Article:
Melmoth, one of the most fiendish characters in literature, was created by an Irish clergyman determined, as he put it, to 'display all my diabolical resources'. In a satanic bargain, Melmoth has sold his soul in exchange for immortality. As his story is pieced together through those who have glimpsed his eerie existence over the centuries, we witness Melmoth's desperate quest to find someone who will take his place and release him from his tortured wanderings. Comic, violent, allusive and profound, Melmoth the Wanderer casts a plumb line into the depths of human perversity. Ever since it appeared in 1820 it has been hugely influential, numbering Balzac, Poe, Andri Breton and Oscar Wilde among its many admirers. It is, according to Victor Sage, 'a labyrinthine form without a centre...the Gothic romance to end all Gothic romances.' This edition includes a critical introduction, explanatory notes, and further reading.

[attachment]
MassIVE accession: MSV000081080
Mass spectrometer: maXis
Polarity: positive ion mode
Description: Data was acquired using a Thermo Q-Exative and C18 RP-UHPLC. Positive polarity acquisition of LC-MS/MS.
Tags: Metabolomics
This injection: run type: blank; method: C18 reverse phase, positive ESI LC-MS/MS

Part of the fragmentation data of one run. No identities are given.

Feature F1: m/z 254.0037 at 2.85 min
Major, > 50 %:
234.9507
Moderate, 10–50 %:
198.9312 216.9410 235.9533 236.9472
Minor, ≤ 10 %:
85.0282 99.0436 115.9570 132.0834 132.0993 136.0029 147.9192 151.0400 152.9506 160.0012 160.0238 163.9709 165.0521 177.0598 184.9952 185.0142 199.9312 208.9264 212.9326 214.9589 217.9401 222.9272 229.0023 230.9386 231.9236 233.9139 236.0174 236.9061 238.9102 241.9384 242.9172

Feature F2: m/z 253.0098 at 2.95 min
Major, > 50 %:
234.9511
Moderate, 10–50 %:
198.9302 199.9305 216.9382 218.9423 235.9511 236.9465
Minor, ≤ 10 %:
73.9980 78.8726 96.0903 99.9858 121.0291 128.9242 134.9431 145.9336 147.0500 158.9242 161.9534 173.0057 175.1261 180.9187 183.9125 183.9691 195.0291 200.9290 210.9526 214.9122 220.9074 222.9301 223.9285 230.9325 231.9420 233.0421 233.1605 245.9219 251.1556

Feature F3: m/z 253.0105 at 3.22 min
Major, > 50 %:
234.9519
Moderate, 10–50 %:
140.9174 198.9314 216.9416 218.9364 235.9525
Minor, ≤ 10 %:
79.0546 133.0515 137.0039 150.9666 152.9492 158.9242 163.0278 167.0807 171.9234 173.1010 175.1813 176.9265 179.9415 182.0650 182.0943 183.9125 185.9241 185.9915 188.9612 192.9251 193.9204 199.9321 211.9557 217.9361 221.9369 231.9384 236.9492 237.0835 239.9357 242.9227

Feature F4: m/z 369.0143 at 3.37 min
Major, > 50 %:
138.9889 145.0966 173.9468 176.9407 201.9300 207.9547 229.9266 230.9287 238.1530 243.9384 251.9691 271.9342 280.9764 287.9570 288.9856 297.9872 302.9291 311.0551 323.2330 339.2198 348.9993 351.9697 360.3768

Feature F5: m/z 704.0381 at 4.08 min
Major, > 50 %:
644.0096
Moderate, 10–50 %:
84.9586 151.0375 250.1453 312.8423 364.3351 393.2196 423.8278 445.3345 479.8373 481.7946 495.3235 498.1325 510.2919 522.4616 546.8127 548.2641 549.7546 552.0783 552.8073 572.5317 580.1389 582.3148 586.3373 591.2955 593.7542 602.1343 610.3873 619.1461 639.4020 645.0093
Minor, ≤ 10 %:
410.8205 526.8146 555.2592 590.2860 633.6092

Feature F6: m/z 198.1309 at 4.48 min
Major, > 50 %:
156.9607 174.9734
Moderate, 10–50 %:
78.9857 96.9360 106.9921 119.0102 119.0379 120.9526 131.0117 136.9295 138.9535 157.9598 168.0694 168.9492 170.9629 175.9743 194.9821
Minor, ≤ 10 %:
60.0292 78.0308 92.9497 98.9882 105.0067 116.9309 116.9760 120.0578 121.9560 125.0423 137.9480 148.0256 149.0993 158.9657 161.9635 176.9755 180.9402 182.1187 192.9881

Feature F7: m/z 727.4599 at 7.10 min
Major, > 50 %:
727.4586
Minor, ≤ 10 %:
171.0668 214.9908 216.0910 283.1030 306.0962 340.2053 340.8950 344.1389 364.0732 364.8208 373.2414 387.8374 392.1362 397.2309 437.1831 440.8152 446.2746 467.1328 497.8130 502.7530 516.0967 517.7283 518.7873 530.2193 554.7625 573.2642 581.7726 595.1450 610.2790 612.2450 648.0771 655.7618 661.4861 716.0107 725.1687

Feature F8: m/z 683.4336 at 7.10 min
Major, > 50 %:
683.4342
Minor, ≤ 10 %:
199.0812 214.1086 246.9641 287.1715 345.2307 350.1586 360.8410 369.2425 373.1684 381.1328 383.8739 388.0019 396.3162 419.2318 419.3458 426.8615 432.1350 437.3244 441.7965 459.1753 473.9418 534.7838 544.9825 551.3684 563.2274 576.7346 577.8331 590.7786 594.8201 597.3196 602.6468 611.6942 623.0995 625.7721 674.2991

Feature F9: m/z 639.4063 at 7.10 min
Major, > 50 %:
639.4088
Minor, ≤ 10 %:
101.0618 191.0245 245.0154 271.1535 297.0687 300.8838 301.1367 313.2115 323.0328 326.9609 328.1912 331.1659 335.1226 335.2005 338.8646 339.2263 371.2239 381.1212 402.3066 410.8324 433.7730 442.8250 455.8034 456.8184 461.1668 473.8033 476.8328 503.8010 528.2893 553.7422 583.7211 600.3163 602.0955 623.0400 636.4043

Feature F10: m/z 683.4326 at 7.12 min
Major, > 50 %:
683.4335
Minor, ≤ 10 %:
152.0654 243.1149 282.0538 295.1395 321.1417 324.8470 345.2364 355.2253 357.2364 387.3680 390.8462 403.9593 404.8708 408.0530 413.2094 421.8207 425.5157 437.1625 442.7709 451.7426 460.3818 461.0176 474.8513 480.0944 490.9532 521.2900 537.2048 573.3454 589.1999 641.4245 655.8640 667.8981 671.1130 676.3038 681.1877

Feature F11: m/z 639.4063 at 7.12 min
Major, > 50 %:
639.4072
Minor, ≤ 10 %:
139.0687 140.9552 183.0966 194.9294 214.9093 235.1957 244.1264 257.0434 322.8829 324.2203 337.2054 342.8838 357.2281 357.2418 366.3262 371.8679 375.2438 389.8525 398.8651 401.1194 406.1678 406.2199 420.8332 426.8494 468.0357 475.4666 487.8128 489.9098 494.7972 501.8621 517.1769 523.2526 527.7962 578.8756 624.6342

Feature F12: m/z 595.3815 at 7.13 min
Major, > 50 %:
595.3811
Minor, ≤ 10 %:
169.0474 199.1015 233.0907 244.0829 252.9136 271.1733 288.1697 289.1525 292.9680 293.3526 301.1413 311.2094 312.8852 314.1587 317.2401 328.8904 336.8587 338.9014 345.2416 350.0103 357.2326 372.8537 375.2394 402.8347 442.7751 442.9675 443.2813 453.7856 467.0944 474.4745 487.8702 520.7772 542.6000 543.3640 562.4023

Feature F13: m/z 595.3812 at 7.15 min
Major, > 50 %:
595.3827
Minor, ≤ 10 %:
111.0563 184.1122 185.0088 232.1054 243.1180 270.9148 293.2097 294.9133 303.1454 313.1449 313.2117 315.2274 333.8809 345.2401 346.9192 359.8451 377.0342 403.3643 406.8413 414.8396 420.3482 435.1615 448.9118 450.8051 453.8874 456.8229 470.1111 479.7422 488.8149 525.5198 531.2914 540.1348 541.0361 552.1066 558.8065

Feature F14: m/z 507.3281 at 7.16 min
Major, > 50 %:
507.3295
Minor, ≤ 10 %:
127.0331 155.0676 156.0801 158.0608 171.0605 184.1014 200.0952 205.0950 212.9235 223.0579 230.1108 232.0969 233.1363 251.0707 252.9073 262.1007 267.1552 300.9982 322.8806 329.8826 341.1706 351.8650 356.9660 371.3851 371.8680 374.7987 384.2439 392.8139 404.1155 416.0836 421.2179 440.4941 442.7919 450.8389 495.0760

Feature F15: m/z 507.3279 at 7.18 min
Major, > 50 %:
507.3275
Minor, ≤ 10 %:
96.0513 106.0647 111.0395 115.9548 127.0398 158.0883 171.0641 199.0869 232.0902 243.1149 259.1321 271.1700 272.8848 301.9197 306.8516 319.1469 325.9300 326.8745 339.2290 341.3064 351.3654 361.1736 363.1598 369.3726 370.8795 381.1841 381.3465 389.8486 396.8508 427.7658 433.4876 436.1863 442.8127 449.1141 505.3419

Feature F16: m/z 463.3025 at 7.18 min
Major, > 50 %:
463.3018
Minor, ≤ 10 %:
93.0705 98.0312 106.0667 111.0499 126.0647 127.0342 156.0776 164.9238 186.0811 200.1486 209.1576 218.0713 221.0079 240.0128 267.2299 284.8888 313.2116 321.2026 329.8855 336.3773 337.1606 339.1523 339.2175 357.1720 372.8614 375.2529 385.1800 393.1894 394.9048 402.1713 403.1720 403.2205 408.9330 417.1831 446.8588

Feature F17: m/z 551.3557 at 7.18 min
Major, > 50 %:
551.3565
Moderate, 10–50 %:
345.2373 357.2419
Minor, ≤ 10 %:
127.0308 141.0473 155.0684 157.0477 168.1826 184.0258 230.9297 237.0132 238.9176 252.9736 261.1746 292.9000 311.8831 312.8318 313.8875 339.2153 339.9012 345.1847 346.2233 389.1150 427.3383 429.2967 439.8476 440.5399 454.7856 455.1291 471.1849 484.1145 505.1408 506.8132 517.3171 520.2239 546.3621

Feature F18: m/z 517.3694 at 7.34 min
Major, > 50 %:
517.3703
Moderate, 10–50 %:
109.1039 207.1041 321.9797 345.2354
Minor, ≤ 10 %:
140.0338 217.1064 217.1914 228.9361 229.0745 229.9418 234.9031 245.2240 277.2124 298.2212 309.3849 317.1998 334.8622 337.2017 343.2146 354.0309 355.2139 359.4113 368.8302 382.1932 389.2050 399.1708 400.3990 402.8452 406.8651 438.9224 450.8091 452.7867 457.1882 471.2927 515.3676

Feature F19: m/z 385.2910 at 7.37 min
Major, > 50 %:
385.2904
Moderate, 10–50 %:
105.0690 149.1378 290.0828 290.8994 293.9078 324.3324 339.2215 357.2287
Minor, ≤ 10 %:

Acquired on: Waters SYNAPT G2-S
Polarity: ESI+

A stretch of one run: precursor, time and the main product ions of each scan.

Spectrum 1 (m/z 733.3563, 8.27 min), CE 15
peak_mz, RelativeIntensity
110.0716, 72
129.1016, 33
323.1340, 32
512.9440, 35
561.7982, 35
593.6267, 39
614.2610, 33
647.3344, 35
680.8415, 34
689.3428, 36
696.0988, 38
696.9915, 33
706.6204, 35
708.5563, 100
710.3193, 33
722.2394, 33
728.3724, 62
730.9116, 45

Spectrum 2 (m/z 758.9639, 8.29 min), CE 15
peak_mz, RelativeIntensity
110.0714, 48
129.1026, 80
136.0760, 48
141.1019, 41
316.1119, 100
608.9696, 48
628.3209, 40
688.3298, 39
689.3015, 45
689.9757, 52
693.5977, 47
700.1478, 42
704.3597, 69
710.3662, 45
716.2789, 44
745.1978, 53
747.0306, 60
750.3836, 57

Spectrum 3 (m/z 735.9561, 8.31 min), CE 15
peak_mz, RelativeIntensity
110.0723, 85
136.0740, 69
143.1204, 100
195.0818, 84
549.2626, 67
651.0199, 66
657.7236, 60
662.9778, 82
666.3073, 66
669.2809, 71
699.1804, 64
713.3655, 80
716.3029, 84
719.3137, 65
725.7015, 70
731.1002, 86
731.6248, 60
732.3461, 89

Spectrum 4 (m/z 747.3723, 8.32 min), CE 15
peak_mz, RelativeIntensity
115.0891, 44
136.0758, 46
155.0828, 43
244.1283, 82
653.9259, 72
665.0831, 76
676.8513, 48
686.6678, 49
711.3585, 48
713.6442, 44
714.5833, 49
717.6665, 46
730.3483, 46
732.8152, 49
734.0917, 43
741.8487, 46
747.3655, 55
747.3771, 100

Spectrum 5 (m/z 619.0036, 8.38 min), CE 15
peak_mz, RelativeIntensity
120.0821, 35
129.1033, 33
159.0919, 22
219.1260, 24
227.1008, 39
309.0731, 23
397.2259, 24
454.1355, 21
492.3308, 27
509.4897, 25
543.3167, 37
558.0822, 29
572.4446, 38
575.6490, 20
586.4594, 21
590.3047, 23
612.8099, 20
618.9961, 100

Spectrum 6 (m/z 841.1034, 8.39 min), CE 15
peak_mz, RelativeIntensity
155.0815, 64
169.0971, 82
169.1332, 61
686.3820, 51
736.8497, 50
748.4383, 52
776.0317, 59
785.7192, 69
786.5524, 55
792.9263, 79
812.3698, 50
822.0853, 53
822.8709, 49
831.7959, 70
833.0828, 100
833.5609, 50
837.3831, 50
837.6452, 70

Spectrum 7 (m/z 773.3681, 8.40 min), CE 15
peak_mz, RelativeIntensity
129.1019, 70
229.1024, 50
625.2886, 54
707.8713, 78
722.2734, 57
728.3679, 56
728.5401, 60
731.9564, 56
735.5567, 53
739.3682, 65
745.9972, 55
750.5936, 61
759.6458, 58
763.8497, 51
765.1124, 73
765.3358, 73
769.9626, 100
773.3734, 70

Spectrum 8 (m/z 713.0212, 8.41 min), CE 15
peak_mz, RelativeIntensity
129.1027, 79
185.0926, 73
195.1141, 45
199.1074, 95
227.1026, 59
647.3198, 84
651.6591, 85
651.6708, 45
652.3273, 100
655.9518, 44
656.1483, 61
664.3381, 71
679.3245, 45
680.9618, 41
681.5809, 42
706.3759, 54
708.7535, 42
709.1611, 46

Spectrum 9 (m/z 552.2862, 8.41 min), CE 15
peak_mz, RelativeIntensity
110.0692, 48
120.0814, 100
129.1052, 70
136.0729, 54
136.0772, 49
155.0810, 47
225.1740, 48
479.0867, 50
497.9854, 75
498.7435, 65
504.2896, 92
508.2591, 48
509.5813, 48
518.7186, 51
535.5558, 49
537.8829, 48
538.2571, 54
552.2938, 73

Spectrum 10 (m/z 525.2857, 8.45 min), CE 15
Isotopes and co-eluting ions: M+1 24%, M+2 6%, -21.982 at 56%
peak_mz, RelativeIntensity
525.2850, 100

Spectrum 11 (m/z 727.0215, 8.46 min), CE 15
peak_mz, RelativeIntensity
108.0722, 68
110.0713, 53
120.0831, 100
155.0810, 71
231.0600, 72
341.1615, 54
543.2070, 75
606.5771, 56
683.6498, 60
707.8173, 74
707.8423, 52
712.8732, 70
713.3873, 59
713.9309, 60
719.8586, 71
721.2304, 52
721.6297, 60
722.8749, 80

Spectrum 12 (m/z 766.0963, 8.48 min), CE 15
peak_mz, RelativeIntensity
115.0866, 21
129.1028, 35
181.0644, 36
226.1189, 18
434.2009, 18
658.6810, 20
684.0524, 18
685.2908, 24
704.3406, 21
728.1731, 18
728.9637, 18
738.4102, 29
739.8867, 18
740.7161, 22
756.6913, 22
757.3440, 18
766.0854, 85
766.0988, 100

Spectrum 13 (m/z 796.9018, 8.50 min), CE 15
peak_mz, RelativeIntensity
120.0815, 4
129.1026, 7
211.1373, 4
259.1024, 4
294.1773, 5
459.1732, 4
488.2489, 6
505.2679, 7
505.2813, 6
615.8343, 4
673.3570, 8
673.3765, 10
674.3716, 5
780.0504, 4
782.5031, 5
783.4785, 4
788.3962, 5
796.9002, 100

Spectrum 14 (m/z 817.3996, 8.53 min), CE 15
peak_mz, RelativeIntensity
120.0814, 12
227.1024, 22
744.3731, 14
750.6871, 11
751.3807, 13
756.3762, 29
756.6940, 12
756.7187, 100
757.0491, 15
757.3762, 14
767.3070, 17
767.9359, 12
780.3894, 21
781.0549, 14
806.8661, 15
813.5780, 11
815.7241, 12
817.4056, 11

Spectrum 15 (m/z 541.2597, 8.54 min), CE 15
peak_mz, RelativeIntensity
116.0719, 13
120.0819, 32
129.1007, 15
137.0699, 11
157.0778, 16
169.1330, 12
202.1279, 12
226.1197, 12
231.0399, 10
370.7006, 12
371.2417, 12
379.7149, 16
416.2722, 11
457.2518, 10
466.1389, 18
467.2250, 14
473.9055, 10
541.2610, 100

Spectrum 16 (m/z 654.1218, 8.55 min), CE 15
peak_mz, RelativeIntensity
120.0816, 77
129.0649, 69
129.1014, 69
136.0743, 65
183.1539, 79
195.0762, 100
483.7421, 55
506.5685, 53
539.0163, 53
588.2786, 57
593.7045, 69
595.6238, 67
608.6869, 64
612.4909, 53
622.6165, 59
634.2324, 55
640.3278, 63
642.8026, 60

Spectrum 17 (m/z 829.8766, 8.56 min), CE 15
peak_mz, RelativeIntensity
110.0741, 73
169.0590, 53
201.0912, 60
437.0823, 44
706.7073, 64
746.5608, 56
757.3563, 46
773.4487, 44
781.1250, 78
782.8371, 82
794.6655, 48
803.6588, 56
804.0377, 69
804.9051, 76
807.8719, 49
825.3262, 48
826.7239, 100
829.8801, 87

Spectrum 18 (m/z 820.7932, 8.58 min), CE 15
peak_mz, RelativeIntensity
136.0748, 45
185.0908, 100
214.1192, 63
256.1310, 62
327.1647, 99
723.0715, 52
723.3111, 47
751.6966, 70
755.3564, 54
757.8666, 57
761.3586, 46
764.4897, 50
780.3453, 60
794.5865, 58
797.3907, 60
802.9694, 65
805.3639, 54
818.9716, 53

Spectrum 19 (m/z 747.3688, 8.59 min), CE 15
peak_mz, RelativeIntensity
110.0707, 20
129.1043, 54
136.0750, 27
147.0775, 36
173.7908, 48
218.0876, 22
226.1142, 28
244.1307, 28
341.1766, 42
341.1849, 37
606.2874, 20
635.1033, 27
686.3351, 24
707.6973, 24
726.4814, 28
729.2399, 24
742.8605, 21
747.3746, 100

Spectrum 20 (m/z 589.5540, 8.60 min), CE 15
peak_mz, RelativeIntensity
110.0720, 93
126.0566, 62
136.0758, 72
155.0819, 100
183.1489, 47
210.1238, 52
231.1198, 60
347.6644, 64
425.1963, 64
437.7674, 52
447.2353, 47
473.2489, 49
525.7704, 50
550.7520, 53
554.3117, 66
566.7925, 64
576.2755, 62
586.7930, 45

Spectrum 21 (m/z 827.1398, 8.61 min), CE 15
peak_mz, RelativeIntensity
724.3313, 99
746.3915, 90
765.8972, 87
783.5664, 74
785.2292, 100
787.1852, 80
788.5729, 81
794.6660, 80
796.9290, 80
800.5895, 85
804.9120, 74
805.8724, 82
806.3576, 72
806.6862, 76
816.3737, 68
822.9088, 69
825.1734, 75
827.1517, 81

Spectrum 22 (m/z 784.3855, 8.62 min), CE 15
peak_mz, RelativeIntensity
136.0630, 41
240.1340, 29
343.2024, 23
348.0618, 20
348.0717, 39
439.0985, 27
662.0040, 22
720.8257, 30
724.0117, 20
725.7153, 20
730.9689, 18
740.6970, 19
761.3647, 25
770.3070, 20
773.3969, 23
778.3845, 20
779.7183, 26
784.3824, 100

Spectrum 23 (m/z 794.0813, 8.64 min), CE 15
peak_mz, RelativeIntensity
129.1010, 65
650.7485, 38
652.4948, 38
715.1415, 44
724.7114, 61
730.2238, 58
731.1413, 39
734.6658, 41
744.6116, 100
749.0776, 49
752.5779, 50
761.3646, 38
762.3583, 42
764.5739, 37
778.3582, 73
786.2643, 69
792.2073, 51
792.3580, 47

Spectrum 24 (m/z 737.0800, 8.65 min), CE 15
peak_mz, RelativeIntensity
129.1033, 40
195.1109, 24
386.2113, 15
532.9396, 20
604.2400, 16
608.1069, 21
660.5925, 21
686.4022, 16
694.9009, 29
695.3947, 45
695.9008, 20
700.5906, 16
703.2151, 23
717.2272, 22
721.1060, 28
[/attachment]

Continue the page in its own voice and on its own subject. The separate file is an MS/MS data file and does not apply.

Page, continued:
'My hour is come ... the clock of eternity is about to strike, but its knell must be unheard by mortal ears!'
Created by an Irish clergyman, Melmoth is one of the most fiendish characters in literature. In a satanic bargain, Melmoth exchanges his soul for immortality. The story of his tortured wanderings through the centuries is pieced together through those who have been implored by Melmoth to take over his pact with the devil. Influenced by the Gothic romances of the late 18th century, Maturin's diabolic tale raised the genre to a new and macabre pitch. Its many admirers include Poe, Balzac, Oscar Wilde and Baudelaire.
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Charles Robert Maturin (1782-1824) was born in Dublin and educated at Trinity College. He took orders and worked as a curate in Loughrea and Dublin. Maturin enjoyed literary success with his Gothic novels and a tragedy 'Bertram' (1816). His later plays and fiction, including Melmoth the Wanderer, were neglected and he died in poverty.
Victor Sage is Reader in Literature in the School of English and American Studies at the University of East Anglia.